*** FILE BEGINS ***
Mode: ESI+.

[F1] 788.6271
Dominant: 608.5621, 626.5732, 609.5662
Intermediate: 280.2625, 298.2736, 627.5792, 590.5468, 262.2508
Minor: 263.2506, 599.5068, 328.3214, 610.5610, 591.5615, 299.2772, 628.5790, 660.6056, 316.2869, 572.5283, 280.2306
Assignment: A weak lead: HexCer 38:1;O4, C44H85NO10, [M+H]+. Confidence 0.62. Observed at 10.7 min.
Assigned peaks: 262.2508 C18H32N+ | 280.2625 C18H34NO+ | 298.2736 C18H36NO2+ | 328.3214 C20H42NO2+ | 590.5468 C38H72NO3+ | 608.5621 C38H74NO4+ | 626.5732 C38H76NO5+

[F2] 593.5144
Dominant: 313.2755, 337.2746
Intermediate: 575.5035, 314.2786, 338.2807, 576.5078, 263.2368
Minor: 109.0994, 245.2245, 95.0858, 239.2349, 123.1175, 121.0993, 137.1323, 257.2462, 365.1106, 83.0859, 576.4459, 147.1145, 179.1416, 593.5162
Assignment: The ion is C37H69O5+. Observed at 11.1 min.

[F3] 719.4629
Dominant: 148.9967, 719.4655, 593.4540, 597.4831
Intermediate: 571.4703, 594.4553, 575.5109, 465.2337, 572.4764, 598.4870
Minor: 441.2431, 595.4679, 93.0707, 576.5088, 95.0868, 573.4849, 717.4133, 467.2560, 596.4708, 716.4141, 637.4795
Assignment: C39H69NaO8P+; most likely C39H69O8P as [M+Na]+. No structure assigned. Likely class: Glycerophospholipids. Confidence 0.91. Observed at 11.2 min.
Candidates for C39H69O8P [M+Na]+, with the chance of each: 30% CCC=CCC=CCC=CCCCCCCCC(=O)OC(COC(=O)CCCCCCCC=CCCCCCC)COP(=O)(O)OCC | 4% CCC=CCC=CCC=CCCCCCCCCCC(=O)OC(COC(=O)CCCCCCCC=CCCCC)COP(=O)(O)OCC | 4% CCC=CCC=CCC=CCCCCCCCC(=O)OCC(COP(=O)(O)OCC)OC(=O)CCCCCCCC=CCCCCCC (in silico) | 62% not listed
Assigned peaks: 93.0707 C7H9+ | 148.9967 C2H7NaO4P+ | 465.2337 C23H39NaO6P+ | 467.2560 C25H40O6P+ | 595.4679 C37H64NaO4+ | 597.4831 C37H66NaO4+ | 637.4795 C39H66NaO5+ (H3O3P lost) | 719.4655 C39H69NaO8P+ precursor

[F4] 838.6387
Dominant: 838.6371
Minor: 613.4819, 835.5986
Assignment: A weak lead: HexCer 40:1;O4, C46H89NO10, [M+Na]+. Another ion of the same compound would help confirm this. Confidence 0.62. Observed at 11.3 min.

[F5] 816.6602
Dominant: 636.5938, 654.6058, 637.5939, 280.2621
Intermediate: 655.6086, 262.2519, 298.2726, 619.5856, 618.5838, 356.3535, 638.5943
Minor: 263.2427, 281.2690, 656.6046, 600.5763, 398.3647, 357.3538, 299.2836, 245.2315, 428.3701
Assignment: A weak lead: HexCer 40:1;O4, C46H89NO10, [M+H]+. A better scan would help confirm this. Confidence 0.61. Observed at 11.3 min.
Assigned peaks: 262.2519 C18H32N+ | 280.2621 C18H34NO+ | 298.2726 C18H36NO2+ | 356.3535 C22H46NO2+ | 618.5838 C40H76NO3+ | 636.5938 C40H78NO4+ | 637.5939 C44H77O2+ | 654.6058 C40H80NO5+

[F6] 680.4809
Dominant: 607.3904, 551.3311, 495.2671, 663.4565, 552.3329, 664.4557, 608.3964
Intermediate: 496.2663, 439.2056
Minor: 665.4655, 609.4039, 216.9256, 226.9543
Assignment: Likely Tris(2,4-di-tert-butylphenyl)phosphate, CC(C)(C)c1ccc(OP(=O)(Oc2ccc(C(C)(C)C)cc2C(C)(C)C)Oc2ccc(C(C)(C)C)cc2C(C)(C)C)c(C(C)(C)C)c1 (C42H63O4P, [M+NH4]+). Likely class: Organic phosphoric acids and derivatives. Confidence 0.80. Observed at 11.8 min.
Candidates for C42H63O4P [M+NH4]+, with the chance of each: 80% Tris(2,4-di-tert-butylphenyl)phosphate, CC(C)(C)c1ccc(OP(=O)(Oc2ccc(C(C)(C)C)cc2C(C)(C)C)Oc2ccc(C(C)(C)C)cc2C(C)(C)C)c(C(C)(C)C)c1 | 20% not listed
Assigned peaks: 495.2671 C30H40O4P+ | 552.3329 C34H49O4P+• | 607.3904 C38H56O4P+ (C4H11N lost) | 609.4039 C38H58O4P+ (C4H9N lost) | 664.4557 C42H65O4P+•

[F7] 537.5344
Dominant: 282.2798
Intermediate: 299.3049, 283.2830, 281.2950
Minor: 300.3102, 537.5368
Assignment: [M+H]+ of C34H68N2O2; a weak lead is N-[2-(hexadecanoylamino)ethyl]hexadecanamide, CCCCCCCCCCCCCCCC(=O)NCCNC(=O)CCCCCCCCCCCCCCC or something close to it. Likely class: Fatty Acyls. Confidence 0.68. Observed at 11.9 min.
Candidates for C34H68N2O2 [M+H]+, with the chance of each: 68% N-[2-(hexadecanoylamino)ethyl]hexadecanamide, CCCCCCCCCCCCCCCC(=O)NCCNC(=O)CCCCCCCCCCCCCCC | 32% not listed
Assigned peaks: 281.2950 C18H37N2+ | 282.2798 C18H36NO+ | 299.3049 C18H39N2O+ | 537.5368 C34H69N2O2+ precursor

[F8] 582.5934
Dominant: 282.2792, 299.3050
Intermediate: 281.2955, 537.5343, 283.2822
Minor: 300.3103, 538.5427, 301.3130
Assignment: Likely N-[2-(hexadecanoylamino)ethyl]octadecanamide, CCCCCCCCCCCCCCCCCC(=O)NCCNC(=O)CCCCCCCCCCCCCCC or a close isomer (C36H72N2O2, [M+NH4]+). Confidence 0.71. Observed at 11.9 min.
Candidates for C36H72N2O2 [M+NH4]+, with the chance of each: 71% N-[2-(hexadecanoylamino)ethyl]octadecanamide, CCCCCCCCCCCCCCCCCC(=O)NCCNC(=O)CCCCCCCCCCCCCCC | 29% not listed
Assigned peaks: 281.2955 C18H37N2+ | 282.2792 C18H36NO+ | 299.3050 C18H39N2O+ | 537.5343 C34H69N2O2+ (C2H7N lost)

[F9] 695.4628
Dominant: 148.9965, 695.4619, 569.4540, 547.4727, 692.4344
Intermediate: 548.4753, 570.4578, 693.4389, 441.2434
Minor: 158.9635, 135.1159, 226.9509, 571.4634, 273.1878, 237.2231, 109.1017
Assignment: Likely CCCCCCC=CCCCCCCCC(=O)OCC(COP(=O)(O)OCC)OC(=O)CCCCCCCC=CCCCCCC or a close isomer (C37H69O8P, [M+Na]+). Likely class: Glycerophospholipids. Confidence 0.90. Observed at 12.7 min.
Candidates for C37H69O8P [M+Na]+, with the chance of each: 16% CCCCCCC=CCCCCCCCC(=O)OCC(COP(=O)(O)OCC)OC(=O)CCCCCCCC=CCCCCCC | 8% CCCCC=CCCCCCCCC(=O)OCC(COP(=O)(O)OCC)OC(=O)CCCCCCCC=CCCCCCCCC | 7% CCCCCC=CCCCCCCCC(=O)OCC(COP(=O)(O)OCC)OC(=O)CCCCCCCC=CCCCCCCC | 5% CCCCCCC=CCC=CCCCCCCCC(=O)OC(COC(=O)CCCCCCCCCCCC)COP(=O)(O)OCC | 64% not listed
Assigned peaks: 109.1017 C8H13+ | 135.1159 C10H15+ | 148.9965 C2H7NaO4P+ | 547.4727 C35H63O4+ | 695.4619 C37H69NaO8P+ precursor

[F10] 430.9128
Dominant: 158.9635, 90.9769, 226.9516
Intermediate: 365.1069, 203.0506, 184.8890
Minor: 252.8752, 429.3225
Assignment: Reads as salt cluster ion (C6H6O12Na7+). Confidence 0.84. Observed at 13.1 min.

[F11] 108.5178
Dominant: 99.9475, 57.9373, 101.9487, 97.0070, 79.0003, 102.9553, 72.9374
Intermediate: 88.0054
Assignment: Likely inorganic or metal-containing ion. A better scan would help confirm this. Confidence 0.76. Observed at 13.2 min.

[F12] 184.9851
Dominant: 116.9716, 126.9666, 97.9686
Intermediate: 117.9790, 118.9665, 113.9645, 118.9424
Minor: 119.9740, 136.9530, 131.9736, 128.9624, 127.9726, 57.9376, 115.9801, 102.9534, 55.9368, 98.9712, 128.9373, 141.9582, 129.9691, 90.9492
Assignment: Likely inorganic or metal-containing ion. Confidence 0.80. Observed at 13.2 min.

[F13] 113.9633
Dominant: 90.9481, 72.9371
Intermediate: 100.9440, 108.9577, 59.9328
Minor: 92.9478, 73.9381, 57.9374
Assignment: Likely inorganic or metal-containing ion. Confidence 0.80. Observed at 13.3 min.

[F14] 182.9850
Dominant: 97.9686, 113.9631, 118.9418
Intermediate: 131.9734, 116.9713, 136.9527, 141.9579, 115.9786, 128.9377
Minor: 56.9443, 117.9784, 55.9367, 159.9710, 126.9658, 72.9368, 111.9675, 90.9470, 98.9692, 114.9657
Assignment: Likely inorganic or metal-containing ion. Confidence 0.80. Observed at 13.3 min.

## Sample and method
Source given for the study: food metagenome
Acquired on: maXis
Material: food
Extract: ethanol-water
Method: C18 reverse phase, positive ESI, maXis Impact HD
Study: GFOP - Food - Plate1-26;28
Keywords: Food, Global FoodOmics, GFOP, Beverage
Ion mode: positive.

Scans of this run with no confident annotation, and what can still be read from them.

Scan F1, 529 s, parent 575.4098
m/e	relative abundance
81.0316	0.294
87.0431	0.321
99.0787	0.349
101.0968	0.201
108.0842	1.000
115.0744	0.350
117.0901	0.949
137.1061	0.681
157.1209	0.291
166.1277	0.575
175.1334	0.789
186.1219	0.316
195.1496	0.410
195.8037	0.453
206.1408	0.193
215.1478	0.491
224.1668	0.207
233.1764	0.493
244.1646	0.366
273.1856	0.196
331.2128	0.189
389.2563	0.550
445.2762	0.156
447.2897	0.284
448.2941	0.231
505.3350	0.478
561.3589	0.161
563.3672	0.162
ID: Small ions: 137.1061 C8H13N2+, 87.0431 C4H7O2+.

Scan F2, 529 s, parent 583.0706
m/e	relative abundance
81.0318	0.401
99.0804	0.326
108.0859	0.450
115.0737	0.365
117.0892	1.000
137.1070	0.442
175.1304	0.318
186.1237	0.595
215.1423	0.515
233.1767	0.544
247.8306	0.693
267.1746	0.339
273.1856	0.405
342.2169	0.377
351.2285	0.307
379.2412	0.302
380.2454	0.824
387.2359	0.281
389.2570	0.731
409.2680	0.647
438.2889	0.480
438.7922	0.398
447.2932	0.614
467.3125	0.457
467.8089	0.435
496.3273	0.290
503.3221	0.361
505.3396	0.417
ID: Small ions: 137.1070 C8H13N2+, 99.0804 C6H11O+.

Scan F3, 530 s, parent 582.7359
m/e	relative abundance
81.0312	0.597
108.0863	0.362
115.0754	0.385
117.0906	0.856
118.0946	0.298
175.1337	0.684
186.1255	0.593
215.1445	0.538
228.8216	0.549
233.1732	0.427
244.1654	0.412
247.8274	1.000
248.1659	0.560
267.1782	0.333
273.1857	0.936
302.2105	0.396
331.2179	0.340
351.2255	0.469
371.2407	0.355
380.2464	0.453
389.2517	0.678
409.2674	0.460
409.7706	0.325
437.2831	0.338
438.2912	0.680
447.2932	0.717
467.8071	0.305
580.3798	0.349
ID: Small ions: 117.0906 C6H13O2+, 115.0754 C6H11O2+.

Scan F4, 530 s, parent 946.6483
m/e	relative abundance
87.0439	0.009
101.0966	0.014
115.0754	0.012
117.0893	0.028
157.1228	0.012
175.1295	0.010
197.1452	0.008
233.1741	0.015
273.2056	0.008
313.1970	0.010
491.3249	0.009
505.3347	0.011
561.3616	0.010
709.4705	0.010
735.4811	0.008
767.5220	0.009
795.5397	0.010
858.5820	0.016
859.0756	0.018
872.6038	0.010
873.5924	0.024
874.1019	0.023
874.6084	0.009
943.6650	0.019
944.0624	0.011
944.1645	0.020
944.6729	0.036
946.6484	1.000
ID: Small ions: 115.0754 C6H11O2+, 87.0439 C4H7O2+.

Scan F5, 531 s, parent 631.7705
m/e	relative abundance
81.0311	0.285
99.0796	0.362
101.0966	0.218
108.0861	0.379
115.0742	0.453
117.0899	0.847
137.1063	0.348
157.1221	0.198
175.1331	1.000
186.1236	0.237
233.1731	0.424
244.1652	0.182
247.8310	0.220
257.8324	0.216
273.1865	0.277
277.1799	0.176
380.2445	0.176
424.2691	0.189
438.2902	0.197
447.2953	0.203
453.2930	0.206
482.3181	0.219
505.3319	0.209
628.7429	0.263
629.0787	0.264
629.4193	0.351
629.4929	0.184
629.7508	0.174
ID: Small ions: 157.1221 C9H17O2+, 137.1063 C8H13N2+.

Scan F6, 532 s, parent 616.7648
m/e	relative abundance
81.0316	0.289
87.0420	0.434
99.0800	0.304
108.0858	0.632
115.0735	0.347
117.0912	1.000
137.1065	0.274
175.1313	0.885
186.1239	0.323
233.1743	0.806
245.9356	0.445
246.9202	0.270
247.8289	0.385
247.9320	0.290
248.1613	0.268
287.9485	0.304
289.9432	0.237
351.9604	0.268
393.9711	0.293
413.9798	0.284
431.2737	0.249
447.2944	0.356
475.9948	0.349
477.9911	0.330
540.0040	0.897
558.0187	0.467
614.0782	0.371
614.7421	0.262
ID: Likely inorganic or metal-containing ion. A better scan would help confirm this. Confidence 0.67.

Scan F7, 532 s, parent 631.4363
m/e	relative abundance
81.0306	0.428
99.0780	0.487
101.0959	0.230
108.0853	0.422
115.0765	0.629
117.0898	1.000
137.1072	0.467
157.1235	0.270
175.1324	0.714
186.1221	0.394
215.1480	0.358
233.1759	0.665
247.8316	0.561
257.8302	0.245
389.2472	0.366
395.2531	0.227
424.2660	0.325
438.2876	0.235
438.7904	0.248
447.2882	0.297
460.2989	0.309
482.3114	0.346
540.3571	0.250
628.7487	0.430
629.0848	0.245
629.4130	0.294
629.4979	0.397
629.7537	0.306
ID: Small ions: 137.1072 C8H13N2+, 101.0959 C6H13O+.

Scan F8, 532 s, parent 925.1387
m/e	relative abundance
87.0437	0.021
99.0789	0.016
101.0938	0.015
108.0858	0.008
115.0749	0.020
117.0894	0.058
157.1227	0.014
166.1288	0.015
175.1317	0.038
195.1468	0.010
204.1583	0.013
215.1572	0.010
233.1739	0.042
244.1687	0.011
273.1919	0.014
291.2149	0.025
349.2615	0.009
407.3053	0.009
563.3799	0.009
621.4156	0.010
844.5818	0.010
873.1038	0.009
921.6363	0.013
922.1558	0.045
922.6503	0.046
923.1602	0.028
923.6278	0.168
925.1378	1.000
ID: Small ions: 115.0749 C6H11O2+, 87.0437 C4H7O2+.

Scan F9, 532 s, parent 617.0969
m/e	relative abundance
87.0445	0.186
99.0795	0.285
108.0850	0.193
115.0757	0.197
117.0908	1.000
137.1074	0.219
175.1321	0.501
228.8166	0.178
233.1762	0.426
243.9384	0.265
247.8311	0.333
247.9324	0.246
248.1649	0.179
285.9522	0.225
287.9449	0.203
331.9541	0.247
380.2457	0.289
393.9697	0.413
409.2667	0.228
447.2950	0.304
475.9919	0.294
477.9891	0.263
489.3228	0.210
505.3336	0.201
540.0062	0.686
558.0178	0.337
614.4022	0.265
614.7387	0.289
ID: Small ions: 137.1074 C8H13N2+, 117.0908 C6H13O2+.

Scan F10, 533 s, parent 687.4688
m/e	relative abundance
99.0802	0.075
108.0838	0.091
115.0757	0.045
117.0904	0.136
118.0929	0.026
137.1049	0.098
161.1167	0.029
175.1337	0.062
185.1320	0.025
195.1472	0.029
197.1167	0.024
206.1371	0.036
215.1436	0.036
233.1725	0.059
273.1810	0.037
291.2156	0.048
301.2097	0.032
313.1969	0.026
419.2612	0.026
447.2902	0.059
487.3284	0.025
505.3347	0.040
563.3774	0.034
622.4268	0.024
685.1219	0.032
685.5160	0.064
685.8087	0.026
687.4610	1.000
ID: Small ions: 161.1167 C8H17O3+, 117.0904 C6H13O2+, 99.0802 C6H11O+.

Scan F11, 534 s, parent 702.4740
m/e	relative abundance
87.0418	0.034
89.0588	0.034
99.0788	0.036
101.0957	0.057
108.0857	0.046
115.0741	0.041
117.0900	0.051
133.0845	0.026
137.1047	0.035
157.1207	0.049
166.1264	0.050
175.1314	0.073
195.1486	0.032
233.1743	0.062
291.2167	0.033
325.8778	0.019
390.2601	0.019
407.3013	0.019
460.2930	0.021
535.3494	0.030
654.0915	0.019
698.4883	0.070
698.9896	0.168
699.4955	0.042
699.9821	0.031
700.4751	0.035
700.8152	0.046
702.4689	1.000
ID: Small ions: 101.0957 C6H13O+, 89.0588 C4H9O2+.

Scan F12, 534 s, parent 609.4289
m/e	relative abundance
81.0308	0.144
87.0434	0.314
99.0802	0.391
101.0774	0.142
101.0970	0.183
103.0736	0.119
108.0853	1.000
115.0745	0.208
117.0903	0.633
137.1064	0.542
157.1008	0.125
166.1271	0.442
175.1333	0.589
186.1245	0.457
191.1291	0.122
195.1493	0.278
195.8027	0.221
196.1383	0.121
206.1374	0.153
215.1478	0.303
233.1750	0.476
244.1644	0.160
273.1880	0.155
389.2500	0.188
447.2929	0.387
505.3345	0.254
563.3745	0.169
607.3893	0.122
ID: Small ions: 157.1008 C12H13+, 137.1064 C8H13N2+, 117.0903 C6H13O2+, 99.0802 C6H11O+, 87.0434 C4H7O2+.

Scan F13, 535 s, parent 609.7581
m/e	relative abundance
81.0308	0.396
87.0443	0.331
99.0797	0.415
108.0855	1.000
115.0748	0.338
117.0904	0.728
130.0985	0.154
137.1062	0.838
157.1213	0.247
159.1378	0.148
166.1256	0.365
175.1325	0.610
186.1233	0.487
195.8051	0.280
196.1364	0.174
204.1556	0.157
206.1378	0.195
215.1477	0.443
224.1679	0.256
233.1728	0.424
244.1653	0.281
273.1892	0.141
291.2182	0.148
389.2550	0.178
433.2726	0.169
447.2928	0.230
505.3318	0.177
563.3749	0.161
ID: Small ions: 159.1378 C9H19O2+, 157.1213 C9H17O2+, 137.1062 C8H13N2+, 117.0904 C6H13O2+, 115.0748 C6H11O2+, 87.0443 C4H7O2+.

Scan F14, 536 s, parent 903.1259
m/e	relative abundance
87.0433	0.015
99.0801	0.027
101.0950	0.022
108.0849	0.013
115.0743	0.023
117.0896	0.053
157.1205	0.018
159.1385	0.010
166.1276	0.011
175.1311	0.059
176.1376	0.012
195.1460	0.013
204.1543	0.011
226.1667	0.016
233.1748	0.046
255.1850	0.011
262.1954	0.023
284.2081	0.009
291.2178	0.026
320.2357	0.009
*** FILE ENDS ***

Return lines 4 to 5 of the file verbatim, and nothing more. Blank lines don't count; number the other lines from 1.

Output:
Intermediate: 280.2625, 298.2736, 627.5792, 590.5468, 262.2508
Minor: 263.2506, 599.5068, 328.3214, 610.5610, 591.5615, 299.2772, 628.5790, 660.6056, 316.2869, 572.5283, 280.2306